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Conclusion

Article 165 TFEU is both revolutionary and trivial. At the constitutional level it seems to carry great weight as the EU’s first ever explicit conferred competence in the field of sport and, indeed, it (along with Article 6 TFEU) carries the first ever mention made of sport in the Treaties. However, in practice its effect is palpably less significant because of its narrowly drawn boundaries. Moreover, much of the content of Article 165 TFEU, especially the direction to take into account the specific nature of sport, is already familiar as a result of the Court’s creative interpretation and application of internal market law when it collides with sporting practices (the lex sportiva).

So in this sense Article 165 TFEU serves as a continuation of the story of EU sports law. It is a re-statement and acceptance of conditional autonomy. Sport is not able to extract a grant of absolute autonomy from the reach of EU law: politically it was not strong enough and in any event intellectually the case is without merit. Many sporting practices have clear and immediate economic consequences and to wall them off from the EU, in particular from internal market law, would damage the integrity of the EU system and grant a concession that no other sector is allowed. But sport is allowed an autonomy on condition that it is able to show just why its practices are necessary, despite the attentive scrutiny of EU law.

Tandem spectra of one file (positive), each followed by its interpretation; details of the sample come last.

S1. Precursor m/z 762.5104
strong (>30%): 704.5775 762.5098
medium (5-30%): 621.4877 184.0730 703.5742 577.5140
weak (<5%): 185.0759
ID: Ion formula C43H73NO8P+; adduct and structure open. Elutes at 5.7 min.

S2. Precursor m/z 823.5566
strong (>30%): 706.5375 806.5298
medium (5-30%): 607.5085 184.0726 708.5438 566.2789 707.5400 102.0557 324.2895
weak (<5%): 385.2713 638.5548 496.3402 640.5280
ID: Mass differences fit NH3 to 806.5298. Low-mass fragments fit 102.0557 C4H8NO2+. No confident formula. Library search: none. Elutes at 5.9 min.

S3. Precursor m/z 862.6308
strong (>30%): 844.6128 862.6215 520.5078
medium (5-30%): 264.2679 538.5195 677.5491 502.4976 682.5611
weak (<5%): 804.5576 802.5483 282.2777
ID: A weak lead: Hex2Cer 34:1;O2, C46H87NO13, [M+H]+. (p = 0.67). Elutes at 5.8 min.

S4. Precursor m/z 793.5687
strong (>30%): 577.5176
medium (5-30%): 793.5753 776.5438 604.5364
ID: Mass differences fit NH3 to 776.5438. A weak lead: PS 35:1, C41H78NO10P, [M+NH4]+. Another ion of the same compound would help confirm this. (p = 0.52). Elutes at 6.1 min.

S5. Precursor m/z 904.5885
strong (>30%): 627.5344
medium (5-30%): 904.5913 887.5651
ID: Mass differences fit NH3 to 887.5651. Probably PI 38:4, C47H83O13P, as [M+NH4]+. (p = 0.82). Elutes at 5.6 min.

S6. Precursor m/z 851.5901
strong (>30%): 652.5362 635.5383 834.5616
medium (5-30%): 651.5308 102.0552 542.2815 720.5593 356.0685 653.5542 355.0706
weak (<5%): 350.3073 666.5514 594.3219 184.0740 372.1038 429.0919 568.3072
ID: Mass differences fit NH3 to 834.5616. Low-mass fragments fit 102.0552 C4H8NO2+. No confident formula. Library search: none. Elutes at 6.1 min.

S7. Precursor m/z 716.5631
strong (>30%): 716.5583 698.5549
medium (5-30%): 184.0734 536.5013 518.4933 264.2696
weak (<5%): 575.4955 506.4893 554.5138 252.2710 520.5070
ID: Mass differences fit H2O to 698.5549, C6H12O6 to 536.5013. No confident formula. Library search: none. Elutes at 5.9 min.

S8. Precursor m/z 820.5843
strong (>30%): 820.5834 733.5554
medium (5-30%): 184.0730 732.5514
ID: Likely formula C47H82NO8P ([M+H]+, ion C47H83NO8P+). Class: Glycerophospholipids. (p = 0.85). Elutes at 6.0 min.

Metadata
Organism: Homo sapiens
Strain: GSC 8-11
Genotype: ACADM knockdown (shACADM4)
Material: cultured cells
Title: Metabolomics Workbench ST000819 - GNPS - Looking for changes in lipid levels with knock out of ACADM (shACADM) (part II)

Chapters 4 and 5 examined the development of this model of conditional autonomy in the decisions of the EU institution which was first into the field to engage with the question of whether sport is special—the Court of Justice. This required it to shape the law in the face of the determined attempts of sports governing bodies to exclude EU law’s application to their practices or, at least, to secure an interpretation of EU law that was most favourable to their desire for autonomy. The more recent entry into force of the Lisbon Treaty gives a fresh vocabulary to the legal analysis and puts to an end any possibility of denying that sport is any of the EU’s business. But so far there is no indication that the Lisbon Treaty has changed the rules of the game. Article 165 TFEU recognizes and, as the Court put it in Olympique Lyonnais v Olivier Bernard, ‘corroborates’ the specific nature of sport as an element in the law of the internal market.[1] This chapter has accordingly explored the theme of conditional autonomy in the political and legislative context.

The next chapter attempts to draw together the common themes of this chapter and the two that precede it. The aim is to use the ‘specific nature’ of sport to which Article 165 TFEU refers as a means to present an integrated account of the law of conditional autonomy which EU law applies in its dealings with the lex sportiva.

  • [1] Bernard (n 4).
 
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